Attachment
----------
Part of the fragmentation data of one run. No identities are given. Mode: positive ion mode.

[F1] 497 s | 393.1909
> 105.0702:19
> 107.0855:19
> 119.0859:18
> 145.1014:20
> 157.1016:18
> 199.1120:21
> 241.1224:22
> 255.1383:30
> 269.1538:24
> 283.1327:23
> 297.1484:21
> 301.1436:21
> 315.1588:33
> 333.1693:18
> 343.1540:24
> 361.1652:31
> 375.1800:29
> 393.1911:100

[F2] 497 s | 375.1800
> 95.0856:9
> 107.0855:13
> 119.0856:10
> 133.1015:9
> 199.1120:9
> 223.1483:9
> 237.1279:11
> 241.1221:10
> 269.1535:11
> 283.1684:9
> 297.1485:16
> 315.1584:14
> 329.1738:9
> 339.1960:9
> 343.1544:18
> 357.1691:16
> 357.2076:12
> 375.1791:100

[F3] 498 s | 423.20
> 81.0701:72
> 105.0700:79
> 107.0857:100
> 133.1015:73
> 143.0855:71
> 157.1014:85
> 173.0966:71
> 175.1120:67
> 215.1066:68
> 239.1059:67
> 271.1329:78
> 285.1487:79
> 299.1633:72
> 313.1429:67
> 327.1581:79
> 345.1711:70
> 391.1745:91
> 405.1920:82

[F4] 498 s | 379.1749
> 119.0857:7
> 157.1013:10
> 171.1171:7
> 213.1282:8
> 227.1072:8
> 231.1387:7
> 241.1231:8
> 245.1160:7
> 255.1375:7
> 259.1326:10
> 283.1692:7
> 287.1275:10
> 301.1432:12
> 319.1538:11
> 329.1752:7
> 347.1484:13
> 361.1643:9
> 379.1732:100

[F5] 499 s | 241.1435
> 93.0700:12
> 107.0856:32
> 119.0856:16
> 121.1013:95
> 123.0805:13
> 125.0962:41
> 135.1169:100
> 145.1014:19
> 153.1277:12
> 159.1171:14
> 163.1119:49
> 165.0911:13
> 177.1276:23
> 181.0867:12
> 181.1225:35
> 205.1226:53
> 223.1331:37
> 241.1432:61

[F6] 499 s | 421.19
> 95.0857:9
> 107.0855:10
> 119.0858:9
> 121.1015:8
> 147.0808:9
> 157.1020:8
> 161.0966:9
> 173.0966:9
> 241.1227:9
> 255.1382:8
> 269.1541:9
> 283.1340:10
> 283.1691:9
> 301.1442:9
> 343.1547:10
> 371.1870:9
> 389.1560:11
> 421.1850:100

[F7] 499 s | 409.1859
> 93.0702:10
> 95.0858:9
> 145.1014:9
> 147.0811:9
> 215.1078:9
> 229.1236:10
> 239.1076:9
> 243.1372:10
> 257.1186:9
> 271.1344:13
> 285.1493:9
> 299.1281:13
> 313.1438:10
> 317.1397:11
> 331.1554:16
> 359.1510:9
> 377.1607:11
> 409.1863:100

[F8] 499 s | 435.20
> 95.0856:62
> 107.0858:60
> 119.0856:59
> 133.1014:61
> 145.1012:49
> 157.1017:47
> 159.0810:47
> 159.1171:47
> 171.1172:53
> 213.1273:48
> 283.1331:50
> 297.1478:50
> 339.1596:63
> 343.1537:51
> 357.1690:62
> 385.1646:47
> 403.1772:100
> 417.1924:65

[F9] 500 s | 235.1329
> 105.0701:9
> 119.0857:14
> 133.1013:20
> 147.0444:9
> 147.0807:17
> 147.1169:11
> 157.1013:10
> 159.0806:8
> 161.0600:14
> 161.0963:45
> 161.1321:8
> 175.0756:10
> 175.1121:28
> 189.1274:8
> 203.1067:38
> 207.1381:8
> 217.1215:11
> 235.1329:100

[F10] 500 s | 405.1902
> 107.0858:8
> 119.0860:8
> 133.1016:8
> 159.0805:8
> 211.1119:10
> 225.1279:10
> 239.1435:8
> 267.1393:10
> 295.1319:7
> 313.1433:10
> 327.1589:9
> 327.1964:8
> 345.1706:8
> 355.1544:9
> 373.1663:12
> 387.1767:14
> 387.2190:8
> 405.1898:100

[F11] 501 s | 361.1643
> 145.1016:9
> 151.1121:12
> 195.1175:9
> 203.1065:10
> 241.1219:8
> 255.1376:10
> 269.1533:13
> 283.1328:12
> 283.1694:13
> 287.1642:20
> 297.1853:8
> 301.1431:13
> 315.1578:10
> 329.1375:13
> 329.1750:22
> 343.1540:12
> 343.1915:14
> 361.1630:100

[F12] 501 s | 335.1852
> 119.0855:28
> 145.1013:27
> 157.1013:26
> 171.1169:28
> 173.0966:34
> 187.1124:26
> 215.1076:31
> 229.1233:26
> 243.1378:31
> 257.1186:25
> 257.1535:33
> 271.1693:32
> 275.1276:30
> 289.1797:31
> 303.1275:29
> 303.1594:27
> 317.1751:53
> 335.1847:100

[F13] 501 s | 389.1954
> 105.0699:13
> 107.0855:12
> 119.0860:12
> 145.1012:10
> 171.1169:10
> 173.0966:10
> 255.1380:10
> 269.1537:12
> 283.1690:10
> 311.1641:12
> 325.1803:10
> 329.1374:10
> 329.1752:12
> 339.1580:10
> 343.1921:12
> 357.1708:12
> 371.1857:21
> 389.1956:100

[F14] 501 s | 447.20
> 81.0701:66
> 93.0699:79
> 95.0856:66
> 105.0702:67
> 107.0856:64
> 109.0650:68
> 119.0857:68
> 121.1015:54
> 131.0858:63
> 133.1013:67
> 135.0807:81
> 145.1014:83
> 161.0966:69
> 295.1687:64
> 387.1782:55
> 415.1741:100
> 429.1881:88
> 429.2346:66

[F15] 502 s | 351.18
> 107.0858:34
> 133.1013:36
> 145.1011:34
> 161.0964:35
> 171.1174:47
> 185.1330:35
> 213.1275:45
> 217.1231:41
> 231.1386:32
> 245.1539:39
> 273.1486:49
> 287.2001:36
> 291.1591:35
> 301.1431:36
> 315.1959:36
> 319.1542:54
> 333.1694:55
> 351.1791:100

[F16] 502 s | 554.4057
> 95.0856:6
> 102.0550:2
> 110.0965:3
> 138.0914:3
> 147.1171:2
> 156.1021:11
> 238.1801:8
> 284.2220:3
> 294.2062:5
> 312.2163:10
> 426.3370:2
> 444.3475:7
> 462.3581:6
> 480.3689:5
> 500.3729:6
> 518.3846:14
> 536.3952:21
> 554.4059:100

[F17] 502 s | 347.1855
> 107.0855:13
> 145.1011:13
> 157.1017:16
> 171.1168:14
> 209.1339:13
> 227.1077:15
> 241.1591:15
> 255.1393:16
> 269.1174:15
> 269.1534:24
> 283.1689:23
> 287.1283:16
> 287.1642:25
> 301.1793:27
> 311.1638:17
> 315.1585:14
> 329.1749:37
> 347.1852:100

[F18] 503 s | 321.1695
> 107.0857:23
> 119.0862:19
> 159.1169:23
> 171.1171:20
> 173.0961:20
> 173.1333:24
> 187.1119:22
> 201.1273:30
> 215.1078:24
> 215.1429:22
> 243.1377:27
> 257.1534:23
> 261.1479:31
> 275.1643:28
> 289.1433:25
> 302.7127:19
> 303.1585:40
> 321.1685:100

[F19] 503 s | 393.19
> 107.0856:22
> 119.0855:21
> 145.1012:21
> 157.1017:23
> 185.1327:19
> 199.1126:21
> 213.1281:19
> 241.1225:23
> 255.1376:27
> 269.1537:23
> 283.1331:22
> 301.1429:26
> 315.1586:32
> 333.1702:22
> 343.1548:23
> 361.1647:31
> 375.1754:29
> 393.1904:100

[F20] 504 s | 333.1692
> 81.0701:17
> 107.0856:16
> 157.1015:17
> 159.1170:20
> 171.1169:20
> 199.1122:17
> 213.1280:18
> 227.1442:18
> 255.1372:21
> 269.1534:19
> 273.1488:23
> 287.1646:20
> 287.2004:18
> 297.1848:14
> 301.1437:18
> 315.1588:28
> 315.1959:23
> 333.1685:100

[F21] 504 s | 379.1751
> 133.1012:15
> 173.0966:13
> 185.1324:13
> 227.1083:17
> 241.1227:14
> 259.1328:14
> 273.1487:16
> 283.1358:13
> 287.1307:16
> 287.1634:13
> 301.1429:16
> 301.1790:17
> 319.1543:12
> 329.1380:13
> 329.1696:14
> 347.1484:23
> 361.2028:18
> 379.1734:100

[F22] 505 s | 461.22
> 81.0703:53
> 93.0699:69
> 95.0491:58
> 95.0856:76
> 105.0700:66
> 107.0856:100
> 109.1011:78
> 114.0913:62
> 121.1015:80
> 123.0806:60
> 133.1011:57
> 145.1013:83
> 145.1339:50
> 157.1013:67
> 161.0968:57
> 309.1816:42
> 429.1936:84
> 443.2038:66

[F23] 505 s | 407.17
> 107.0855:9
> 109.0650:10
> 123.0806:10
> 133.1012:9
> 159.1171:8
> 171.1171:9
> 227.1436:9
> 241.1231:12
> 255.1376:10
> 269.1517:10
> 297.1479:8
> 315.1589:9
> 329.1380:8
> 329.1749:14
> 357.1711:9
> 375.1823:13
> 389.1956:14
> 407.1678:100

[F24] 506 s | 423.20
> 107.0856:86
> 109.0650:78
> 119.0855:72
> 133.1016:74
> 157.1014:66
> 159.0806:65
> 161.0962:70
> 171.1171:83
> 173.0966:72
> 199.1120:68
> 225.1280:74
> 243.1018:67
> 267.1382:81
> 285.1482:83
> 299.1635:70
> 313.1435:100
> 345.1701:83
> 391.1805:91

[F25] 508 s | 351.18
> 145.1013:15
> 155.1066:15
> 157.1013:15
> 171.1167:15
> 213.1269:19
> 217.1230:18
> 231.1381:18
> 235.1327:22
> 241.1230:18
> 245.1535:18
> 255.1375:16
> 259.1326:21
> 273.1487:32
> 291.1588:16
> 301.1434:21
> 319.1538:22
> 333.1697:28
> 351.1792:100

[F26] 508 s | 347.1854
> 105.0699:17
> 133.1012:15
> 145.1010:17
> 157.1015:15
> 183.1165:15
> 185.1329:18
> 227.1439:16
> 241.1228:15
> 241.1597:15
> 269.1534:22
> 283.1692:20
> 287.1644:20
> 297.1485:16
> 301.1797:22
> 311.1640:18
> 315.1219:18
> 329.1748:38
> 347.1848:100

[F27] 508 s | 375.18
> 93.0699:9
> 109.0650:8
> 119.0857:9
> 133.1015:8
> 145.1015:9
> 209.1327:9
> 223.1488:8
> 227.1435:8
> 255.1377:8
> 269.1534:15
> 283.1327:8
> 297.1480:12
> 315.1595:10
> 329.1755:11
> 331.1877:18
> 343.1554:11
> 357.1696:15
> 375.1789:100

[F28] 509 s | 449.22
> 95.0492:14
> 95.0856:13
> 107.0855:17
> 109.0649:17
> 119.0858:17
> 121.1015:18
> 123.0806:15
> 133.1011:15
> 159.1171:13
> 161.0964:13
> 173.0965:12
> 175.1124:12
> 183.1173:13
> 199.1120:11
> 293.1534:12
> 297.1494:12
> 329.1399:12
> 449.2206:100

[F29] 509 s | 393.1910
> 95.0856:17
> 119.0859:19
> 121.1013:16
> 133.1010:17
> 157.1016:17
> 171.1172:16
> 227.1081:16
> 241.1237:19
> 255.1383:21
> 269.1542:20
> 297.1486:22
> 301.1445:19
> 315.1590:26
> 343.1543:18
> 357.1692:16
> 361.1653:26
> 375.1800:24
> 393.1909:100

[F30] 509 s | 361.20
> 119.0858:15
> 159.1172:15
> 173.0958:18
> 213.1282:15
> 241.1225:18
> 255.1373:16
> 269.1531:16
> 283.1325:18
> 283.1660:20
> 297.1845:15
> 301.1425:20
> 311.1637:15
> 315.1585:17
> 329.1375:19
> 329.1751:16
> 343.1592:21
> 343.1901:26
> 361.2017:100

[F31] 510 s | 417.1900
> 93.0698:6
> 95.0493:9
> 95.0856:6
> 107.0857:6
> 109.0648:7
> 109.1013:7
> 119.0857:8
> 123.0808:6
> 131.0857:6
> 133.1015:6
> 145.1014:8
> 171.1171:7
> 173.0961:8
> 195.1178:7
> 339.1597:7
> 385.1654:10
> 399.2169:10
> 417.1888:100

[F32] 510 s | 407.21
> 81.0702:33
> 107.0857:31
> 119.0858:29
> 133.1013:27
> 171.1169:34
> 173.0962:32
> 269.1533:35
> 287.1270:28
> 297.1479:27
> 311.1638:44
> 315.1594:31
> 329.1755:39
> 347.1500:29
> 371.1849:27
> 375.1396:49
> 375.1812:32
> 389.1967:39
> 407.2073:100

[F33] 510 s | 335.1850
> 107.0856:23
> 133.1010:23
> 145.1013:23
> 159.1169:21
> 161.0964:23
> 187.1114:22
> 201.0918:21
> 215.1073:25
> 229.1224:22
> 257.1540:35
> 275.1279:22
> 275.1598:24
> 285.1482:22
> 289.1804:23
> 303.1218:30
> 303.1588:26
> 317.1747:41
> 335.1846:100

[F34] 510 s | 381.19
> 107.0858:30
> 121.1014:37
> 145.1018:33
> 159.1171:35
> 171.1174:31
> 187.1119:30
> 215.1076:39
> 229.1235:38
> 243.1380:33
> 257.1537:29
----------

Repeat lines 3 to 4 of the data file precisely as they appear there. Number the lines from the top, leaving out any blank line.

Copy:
> 105.0702:19
> 107.0855:19